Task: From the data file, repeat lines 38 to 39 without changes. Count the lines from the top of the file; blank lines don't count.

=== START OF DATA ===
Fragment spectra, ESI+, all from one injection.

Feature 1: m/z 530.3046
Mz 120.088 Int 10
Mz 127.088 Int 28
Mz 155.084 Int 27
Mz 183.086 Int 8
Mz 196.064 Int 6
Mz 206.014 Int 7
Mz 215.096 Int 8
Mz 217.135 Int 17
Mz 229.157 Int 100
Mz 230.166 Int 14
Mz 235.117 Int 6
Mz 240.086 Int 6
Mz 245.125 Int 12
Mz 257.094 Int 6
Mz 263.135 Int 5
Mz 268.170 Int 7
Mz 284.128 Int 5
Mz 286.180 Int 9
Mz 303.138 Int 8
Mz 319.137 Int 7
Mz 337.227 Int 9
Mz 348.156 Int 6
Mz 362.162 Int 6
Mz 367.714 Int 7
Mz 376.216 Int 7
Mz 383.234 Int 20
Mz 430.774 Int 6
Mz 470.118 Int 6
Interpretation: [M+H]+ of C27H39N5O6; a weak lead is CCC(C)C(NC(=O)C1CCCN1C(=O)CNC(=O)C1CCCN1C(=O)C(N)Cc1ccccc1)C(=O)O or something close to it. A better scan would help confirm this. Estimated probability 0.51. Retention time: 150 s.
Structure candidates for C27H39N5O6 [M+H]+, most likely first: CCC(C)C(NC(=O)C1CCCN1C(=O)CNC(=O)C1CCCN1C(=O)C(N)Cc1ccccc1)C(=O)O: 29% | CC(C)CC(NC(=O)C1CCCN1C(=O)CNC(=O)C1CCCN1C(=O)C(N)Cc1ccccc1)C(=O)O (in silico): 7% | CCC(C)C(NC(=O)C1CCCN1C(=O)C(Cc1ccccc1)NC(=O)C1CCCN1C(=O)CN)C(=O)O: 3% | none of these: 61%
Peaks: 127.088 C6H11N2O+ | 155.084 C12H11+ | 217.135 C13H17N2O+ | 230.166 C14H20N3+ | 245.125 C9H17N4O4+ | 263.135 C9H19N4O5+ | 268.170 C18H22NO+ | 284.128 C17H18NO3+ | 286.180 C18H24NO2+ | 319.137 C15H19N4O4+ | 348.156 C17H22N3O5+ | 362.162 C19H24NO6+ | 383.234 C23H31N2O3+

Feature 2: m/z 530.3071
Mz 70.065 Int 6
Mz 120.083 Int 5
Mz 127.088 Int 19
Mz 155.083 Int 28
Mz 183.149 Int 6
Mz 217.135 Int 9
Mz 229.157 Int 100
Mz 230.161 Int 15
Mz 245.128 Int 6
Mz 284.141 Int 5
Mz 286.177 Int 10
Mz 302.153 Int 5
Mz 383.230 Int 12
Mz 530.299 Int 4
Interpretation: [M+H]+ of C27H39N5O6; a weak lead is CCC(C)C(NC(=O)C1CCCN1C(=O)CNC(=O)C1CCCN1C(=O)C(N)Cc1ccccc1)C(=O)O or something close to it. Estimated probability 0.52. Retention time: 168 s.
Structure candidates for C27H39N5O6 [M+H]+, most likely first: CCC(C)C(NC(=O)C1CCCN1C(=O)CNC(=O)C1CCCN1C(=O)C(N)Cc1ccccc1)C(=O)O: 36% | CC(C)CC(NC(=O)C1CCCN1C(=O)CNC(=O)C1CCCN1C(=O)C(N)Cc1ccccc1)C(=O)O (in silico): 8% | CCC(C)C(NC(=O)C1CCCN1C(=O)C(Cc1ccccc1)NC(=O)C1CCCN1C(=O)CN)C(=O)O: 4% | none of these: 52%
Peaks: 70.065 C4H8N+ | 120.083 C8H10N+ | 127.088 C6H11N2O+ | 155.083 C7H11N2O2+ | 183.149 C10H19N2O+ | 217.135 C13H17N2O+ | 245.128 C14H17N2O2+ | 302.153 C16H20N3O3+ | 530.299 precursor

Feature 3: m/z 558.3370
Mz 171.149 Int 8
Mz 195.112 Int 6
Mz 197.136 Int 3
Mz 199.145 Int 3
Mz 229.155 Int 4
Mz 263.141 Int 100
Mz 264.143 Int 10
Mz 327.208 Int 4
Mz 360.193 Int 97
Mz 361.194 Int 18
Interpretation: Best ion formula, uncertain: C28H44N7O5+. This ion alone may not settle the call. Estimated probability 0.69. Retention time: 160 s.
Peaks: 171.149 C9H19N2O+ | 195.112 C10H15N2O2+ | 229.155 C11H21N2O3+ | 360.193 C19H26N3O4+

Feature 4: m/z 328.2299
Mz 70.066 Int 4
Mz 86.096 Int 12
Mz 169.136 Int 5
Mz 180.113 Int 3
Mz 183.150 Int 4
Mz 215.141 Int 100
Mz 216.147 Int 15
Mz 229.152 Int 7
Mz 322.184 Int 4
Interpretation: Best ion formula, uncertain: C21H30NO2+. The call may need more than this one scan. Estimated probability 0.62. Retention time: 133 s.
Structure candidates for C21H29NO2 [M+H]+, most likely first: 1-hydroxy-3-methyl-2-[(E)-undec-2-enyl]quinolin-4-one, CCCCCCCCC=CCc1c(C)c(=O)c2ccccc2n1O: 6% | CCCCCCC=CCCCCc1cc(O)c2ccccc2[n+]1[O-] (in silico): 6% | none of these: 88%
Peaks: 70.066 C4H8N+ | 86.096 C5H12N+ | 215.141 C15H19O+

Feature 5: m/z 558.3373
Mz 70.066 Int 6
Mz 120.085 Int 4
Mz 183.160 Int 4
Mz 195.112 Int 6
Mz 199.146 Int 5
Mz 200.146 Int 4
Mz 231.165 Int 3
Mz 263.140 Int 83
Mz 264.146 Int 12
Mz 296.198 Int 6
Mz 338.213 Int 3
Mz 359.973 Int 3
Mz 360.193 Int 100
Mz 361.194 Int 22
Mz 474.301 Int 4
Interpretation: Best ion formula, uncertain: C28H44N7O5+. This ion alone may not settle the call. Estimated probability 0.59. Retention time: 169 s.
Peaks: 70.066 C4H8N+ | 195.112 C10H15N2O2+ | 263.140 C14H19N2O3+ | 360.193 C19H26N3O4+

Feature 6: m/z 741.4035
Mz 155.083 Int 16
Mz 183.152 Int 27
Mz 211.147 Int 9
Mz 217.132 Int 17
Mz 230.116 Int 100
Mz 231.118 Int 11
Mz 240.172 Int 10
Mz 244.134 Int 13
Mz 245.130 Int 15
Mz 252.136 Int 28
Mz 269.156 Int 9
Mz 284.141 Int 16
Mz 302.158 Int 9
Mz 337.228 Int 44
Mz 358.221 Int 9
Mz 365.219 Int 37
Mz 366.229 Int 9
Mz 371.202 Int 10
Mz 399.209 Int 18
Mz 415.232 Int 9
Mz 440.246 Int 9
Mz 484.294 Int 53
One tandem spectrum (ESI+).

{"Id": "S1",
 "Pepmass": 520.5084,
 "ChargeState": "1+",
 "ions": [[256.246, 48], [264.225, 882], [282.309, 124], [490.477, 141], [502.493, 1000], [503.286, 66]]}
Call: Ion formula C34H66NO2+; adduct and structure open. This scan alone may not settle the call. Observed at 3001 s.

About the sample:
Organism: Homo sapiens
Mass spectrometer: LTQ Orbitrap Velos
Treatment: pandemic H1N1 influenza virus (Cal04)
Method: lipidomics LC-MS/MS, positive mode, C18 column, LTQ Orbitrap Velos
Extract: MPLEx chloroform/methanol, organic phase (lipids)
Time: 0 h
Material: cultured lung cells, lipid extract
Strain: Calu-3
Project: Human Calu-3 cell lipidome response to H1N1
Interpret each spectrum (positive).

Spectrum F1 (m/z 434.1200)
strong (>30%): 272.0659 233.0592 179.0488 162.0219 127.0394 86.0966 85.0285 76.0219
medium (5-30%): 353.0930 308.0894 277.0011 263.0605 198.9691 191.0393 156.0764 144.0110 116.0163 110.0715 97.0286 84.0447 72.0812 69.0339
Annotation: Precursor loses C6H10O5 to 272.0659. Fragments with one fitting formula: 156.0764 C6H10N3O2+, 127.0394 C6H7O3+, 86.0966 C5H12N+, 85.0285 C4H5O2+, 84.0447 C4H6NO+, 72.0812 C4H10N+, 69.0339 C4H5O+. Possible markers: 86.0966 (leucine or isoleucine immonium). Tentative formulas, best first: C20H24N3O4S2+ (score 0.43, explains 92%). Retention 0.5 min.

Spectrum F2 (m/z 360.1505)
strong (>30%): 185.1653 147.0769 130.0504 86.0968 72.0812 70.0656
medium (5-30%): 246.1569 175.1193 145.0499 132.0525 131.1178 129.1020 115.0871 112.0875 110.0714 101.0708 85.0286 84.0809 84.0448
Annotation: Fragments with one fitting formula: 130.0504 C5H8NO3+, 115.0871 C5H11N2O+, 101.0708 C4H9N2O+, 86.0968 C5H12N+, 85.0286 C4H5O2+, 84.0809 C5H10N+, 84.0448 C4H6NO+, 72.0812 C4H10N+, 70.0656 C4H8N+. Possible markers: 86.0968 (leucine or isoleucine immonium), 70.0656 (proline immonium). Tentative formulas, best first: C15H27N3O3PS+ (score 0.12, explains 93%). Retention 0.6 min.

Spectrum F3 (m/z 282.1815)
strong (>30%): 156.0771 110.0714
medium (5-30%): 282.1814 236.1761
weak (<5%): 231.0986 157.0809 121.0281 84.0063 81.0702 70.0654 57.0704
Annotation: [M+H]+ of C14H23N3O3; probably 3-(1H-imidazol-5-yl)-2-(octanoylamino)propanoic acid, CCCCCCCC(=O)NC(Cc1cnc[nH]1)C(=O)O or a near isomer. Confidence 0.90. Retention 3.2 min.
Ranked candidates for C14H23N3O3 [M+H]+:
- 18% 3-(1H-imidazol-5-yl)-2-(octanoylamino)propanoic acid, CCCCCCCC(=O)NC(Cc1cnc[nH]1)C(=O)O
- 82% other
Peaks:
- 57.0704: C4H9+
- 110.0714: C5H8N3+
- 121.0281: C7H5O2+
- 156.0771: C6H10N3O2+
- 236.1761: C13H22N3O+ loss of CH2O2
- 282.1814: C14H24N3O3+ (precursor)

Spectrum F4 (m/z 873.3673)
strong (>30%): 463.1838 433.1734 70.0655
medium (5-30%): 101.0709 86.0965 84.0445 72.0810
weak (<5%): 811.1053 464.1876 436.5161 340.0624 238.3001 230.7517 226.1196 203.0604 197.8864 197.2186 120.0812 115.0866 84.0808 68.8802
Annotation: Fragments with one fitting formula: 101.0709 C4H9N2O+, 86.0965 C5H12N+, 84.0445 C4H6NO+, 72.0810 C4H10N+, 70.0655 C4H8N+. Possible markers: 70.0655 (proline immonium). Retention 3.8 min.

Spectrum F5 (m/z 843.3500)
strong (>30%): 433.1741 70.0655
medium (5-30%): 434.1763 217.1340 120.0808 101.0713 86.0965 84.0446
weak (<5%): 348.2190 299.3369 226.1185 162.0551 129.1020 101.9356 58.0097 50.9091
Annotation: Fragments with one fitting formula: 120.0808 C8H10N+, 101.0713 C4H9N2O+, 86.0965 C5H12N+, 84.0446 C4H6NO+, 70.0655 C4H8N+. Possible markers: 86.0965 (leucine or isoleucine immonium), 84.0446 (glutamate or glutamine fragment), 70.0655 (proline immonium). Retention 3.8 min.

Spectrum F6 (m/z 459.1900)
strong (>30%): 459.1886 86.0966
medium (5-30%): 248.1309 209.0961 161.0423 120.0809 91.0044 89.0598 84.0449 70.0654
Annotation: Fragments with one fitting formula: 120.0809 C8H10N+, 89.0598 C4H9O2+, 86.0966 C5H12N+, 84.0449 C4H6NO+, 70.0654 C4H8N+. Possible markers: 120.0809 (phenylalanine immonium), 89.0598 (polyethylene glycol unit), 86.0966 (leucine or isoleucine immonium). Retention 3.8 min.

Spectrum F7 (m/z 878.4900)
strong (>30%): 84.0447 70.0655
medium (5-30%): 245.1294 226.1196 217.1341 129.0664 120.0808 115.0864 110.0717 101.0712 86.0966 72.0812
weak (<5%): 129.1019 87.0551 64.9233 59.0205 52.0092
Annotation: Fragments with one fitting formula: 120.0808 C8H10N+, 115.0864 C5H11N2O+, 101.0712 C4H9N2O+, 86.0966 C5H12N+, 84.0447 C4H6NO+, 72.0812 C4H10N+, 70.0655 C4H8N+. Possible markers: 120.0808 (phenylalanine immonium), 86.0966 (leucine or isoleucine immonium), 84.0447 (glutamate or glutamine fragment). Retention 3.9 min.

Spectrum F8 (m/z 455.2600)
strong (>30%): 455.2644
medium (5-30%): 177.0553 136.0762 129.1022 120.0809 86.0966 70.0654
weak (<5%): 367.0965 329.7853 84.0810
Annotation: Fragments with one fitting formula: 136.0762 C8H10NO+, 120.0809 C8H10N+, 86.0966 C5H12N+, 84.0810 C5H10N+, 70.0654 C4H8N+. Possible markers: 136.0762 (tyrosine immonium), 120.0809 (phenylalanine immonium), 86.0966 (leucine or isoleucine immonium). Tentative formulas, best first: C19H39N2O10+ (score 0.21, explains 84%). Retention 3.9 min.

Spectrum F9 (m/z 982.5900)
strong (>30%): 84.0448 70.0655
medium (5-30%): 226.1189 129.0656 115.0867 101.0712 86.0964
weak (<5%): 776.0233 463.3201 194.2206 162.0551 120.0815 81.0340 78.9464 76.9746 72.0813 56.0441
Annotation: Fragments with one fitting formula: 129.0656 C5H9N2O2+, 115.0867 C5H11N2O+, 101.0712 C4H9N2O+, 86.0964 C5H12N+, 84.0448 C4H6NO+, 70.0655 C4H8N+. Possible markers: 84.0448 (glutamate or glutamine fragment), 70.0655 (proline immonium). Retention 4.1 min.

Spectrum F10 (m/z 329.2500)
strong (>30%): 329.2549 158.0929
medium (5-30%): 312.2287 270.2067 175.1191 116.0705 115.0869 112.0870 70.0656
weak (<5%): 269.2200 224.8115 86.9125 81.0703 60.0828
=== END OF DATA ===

Mz 155.083 Int 28
Mz 183.149 Int 6